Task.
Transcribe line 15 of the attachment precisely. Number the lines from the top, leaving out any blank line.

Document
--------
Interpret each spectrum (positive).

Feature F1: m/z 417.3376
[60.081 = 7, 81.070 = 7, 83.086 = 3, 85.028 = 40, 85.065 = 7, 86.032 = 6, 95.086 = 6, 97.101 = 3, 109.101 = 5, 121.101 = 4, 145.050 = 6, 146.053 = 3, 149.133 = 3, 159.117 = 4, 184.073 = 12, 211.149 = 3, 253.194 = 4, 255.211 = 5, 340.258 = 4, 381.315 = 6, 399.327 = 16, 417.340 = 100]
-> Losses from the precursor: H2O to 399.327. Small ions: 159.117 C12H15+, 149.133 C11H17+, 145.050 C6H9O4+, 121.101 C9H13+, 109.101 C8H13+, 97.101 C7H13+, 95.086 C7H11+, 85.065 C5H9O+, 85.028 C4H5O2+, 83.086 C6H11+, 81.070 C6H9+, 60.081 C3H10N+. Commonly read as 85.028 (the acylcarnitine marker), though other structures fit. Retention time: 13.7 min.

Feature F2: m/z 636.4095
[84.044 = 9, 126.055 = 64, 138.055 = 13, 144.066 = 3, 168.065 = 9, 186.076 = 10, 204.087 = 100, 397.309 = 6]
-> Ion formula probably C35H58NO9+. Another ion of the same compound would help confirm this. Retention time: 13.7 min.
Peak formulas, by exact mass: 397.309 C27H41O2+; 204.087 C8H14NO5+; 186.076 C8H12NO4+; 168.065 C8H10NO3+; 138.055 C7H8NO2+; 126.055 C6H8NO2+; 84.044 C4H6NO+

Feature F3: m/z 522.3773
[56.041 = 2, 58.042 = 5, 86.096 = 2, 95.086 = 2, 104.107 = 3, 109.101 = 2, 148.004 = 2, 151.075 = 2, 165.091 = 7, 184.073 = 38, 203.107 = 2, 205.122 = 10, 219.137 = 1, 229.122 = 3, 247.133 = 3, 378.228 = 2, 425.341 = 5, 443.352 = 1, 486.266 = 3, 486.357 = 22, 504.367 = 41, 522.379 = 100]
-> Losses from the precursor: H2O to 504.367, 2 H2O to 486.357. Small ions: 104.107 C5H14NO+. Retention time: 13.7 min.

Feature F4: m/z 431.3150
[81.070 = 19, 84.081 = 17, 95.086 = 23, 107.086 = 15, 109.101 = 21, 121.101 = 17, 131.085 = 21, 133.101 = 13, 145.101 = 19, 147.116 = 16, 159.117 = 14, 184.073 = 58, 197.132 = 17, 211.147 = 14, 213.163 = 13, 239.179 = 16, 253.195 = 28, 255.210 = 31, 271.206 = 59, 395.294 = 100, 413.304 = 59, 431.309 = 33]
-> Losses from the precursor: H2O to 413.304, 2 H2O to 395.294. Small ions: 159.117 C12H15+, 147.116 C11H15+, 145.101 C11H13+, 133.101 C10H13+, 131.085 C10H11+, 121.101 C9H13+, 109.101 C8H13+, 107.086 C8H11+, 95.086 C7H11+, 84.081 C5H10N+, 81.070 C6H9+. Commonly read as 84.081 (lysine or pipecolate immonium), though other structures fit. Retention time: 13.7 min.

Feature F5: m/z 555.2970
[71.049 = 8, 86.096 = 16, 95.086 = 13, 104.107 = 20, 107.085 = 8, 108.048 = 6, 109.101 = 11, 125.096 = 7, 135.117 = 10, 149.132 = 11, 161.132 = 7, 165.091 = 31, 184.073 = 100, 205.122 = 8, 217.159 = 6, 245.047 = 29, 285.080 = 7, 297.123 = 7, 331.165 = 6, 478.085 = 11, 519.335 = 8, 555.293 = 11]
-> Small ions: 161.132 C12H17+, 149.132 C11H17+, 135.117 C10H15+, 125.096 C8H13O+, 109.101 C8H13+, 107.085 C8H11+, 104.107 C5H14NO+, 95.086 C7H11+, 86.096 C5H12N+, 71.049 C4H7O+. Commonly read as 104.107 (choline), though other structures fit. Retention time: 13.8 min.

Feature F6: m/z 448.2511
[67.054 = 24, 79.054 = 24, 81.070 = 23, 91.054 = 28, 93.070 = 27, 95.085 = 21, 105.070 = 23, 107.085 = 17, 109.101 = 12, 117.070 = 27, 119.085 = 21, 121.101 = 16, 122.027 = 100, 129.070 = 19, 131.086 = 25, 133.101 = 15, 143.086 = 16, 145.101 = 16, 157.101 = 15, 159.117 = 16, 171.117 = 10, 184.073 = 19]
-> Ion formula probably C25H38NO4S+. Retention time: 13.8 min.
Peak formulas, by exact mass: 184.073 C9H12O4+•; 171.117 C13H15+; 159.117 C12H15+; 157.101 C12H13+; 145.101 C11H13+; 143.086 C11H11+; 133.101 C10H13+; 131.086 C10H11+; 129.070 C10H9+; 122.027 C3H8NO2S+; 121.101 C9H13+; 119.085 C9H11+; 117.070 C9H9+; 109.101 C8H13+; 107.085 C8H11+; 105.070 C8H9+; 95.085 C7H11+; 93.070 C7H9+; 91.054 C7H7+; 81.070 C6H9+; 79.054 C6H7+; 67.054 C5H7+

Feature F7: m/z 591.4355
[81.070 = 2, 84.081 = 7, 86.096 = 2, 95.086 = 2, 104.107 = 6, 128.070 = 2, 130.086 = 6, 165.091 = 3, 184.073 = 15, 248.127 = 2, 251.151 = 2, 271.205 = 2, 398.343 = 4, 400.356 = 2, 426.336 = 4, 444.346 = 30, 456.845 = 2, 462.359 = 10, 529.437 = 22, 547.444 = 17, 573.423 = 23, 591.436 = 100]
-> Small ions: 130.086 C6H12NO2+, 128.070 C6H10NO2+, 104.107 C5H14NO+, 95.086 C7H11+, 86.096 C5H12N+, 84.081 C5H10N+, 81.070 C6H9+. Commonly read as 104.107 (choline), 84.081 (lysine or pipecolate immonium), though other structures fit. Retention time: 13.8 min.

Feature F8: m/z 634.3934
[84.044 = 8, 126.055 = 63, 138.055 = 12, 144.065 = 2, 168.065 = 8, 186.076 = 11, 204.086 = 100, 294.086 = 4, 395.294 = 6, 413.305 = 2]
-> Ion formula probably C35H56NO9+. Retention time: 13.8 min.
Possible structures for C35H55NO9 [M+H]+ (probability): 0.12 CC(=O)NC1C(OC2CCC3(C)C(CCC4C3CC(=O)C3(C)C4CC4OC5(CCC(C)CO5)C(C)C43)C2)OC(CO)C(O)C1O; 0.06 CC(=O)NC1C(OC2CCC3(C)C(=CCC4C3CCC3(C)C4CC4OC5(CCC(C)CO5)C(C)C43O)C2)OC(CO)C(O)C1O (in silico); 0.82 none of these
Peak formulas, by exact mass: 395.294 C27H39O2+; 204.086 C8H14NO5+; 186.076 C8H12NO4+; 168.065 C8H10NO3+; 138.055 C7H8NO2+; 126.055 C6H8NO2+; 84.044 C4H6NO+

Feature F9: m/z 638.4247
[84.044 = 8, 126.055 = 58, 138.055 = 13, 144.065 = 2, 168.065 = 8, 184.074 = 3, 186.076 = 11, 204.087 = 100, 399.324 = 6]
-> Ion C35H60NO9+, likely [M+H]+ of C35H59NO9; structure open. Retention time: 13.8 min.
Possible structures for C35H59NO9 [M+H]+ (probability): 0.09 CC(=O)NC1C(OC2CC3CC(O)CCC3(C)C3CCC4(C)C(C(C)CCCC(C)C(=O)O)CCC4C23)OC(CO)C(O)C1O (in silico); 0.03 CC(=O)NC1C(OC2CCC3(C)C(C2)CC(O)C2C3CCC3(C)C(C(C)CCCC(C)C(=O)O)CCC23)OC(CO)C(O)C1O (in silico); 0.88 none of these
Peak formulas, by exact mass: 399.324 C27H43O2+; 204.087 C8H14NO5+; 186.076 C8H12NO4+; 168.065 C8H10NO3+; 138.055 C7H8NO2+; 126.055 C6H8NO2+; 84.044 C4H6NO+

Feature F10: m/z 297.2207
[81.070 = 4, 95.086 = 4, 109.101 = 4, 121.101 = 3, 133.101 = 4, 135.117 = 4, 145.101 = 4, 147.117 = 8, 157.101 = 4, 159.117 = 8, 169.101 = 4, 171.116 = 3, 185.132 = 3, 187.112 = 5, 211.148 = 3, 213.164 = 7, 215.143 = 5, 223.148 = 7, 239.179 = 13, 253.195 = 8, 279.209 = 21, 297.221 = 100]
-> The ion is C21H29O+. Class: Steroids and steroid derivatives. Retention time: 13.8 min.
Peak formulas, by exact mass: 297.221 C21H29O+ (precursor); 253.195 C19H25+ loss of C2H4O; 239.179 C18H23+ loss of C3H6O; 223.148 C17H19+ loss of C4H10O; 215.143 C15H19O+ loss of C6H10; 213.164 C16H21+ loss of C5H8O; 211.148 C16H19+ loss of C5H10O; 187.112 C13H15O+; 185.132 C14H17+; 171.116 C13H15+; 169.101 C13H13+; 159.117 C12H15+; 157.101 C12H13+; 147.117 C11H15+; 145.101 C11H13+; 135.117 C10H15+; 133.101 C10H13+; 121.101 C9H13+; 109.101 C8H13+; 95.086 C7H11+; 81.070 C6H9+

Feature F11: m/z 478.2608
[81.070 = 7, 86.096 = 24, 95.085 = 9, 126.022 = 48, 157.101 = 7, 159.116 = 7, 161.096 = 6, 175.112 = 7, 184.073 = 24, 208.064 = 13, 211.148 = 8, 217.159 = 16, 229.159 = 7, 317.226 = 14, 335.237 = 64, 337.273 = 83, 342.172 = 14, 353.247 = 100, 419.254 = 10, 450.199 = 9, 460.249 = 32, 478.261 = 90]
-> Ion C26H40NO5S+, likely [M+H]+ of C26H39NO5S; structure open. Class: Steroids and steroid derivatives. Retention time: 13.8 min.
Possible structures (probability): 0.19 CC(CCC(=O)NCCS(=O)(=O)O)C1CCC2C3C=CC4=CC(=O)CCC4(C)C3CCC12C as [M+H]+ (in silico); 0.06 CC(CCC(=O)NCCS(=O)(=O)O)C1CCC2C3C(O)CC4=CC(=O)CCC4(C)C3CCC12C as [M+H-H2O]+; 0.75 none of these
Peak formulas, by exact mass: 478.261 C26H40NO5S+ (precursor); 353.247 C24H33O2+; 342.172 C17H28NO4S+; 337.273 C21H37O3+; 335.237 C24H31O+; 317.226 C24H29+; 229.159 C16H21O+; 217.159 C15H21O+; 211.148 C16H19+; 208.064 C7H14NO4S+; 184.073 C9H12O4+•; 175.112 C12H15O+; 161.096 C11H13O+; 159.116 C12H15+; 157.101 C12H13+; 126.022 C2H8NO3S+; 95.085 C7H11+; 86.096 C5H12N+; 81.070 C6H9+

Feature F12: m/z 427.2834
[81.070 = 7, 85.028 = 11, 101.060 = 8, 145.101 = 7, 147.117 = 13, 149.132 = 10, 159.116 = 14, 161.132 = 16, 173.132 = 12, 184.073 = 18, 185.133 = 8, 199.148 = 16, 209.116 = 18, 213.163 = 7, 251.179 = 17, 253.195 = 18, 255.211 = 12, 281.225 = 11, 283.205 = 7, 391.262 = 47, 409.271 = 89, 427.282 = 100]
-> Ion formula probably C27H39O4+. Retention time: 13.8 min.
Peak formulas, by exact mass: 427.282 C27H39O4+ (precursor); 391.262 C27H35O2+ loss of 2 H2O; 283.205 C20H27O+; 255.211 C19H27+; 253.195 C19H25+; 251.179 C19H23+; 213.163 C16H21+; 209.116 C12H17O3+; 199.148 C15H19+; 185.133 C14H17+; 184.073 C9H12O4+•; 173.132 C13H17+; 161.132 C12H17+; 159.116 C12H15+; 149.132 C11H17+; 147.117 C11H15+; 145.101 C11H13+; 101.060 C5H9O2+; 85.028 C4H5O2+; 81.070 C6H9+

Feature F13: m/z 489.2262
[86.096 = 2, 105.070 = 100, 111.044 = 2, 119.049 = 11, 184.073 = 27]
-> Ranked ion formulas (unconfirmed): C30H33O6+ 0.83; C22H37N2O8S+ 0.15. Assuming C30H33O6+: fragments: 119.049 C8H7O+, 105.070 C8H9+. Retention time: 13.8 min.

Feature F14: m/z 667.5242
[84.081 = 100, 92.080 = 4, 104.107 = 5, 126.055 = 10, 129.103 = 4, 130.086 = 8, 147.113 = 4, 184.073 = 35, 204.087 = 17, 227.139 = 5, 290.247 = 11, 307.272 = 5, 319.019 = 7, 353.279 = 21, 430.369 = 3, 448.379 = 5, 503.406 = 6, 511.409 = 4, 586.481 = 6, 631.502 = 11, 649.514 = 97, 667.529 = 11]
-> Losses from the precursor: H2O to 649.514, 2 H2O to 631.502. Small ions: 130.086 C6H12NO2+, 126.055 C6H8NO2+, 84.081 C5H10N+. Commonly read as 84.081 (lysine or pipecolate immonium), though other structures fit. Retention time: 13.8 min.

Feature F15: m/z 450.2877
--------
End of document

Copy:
Feature F5: m/z 555.2970